Can You Say Mobilegeddon?

By Carl Weiss

I’m sure you’re familiar with the term Armageddon, which is the biblical prediction for the end of the world.  However, Google introduced the Internet version of the phenomenon which has been deemed Mobilegeddon.  While it might not represent the end of the World Wide Web, what Google has indicated is that if your website is not deemed “mobile-friendly,” your listing could soon be relegated to the backwaters of the world’s most popular search engine.  While this could be cause for many website owners to panic, they should take some comfort in the fact that when a major web portal tested the top 25,000 websites in the world, more than 10,000 of them failed, including the site of Homeland Security.

That’s the bad news.  The good news is that before you throw yourself under the Google bus, there is a way to test your site to see if it is mobile-friendly.

If your site is deemed search engine unfriendly, you are in good company.  According to you are hardly alone:

Losers: Popular news sharing site Reddit topped the list of losers, followed by NBC Sports, Vogue,SongLyrics and Bloomberg Business. I suspect a bunch of people at Reddit are about to lose their minds over this. But the Reddit home page doesn’t test as mobile friendly, and that could be true of many other pages inside the site, as well.
The home pages of NBC Sports and SongLyrics didn’t test friendly either; I couldn’t even get Google’s mobile friendly testing tool to process SongLyrics. Vogue’s home page did test as friendly, but potentially it has problems with internal pages.
Knowing this, I spent the next three hours manually entering every one of the 173 websites we created and hosted for us and our clients.  With the exception of one companyowned website and 7 client-owned sites we created before the advent of html5, all our clients came up as search engine friendly. (I am working with our webmaster to see why the one site created in html 5 has failed.)

What’s It All About, Google?

From Google’s perspective the answer is clear: Mobile is the future.  Cellphone providers in the past five years have put a web-capable smartphone in the hands of 75% of the citizens in this country.  (Nearly 80 million smartphone users do their social networking on the device as well.) As the price of smartphones continues to fall and desktop and laptops continue to shrink, will there come a time when ALL computers are quasi-mobile?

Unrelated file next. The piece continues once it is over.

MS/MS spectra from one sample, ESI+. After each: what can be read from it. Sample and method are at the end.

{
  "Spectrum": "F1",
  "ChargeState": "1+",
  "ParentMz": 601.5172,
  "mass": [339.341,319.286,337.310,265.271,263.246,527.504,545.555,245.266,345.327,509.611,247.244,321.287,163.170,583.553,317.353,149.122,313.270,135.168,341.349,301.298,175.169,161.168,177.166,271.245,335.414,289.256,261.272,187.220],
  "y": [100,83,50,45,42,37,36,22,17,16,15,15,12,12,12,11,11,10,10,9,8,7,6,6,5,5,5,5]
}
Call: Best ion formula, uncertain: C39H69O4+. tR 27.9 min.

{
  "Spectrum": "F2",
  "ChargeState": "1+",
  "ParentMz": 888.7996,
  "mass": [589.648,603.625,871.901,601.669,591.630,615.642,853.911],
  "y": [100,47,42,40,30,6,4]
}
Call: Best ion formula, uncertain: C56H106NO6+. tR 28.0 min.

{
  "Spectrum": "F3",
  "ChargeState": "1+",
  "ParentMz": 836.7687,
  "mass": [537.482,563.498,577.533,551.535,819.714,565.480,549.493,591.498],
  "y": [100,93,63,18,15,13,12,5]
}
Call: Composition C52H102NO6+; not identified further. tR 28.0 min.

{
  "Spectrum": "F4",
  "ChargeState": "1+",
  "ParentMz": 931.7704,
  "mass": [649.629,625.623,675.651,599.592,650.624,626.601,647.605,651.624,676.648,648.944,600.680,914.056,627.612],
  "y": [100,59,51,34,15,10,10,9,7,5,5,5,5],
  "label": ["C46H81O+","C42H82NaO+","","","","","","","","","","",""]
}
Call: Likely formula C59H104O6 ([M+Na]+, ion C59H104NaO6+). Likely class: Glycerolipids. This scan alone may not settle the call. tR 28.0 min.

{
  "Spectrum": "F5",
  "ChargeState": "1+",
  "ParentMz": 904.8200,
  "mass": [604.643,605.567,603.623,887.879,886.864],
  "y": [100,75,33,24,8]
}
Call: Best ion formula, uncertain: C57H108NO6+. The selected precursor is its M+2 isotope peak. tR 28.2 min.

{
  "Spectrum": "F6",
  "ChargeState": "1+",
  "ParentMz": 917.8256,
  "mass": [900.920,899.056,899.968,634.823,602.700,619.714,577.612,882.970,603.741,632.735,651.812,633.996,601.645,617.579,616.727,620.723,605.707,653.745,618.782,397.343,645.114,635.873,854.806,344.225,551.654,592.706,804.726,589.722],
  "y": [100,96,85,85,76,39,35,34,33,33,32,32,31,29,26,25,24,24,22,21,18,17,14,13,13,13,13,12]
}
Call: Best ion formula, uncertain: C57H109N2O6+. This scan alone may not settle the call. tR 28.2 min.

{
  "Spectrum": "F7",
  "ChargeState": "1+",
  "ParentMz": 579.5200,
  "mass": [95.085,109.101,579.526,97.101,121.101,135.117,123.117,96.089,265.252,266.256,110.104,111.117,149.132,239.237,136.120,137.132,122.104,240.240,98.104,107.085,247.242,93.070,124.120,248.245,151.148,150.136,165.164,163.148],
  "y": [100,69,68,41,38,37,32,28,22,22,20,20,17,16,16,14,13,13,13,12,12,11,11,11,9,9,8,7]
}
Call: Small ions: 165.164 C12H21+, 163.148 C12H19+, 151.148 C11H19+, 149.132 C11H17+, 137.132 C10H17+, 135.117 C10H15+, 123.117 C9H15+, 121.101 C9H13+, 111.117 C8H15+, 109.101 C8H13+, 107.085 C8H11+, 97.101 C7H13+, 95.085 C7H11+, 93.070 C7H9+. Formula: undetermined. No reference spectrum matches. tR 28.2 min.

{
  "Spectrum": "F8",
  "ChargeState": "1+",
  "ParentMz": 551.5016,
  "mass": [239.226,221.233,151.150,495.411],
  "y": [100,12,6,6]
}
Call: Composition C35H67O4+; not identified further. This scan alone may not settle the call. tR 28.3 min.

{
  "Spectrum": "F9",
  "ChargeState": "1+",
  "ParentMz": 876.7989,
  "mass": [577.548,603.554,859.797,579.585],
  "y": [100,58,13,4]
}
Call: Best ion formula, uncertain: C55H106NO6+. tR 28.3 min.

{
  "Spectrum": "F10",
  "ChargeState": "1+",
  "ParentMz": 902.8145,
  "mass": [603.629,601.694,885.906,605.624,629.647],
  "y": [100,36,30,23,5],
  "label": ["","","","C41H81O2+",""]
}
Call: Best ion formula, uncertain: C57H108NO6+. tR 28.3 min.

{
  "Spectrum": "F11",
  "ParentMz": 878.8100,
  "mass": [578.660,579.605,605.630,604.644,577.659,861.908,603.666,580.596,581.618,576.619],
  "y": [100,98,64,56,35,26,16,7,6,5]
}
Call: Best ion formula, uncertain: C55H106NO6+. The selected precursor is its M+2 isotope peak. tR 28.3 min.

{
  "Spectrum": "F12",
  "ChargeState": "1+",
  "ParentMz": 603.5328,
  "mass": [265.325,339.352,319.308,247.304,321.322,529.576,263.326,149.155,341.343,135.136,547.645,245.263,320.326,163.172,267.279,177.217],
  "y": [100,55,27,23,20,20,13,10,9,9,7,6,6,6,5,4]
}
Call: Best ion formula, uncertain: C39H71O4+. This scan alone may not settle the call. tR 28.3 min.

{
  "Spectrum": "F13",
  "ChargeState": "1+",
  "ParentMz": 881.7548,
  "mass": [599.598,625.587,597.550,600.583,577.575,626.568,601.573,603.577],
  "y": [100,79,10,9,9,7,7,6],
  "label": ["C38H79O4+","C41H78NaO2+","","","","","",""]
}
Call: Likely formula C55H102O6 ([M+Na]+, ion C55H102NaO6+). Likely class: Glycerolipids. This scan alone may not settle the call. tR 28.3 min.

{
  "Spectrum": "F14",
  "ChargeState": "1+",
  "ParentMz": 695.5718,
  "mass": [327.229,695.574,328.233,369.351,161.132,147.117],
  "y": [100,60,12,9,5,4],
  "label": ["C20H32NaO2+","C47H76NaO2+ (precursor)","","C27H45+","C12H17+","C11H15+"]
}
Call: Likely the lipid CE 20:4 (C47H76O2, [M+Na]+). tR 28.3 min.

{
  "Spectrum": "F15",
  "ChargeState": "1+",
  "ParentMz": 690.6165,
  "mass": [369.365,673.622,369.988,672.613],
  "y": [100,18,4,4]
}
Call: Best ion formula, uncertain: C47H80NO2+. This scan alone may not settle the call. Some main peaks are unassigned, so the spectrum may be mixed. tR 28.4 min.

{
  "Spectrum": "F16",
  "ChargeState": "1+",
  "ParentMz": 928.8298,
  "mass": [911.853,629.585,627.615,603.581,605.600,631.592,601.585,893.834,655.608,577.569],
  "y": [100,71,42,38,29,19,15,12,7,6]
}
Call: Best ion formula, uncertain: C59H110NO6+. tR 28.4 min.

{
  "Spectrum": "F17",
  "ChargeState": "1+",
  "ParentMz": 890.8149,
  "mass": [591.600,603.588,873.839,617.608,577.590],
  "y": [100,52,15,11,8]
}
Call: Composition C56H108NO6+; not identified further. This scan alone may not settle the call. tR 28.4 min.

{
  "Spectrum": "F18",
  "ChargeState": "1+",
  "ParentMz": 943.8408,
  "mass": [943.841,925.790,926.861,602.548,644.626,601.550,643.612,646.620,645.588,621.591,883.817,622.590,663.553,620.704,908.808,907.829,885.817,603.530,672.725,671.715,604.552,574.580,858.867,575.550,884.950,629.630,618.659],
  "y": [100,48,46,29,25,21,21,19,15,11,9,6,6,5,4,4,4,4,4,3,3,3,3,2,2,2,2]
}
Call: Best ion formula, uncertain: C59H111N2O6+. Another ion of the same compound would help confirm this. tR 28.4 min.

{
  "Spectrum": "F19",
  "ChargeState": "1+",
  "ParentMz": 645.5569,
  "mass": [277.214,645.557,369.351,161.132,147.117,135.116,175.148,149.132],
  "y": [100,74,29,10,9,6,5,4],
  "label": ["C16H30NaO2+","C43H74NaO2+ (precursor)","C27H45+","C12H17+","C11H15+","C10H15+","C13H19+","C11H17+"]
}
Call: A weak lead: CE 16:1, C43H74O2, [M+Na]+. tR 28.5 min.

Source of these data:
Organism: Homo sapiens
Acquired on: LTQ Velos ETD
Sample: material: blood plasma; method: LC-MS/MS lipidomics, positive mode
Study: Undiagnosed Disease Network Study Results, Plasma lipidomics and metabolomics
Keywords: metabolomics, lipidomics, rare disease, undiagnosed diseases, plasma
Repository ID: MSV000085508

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The popularity of phablets is also another way in which the lines between laptops, tablets and smartphones continues to blur.  While phablets were merely smartphones on steroids two years ago, as solid state memory chips continue to get more powerful and ever more affordable, we are already starting to see phablets that can do nearly everything that a laptop can do. 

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While cutting edge phablets, tablets, micro-pcs and mini-laptops give computer users an ever-expanding range of choices, from a website owner’s perspective, trying to create a 1-size-fits-all site can prove to be a challenge.  That’s one of the reasons that dynamic programming languages such as html5 are all the rage.  Below are the three most popular perspectives viewed via html5.

With the pick-a-size web surfing world, using a platform or code that can dynamically adapt your websites to whatever platform they might be viewed doesn’t just make sense from a Google-centric perspective.  It also makes sense from a visibility issue, since the secret to online success is to make it easy for people to do business with you.  Today that means different online strokes for different folks.  If you aren’t ready, willing and able to allow people to view your sites on the platform of your choice, then Mobilegeddon will be the least of your worries.

Carl Weiss is president of Working the Web to Win, an award-winning digital marketing agency based in Jacksonville, Florida.  You can listen to Carl live every Tuesday at 4 p.m. Eastern on BlogTalkRadio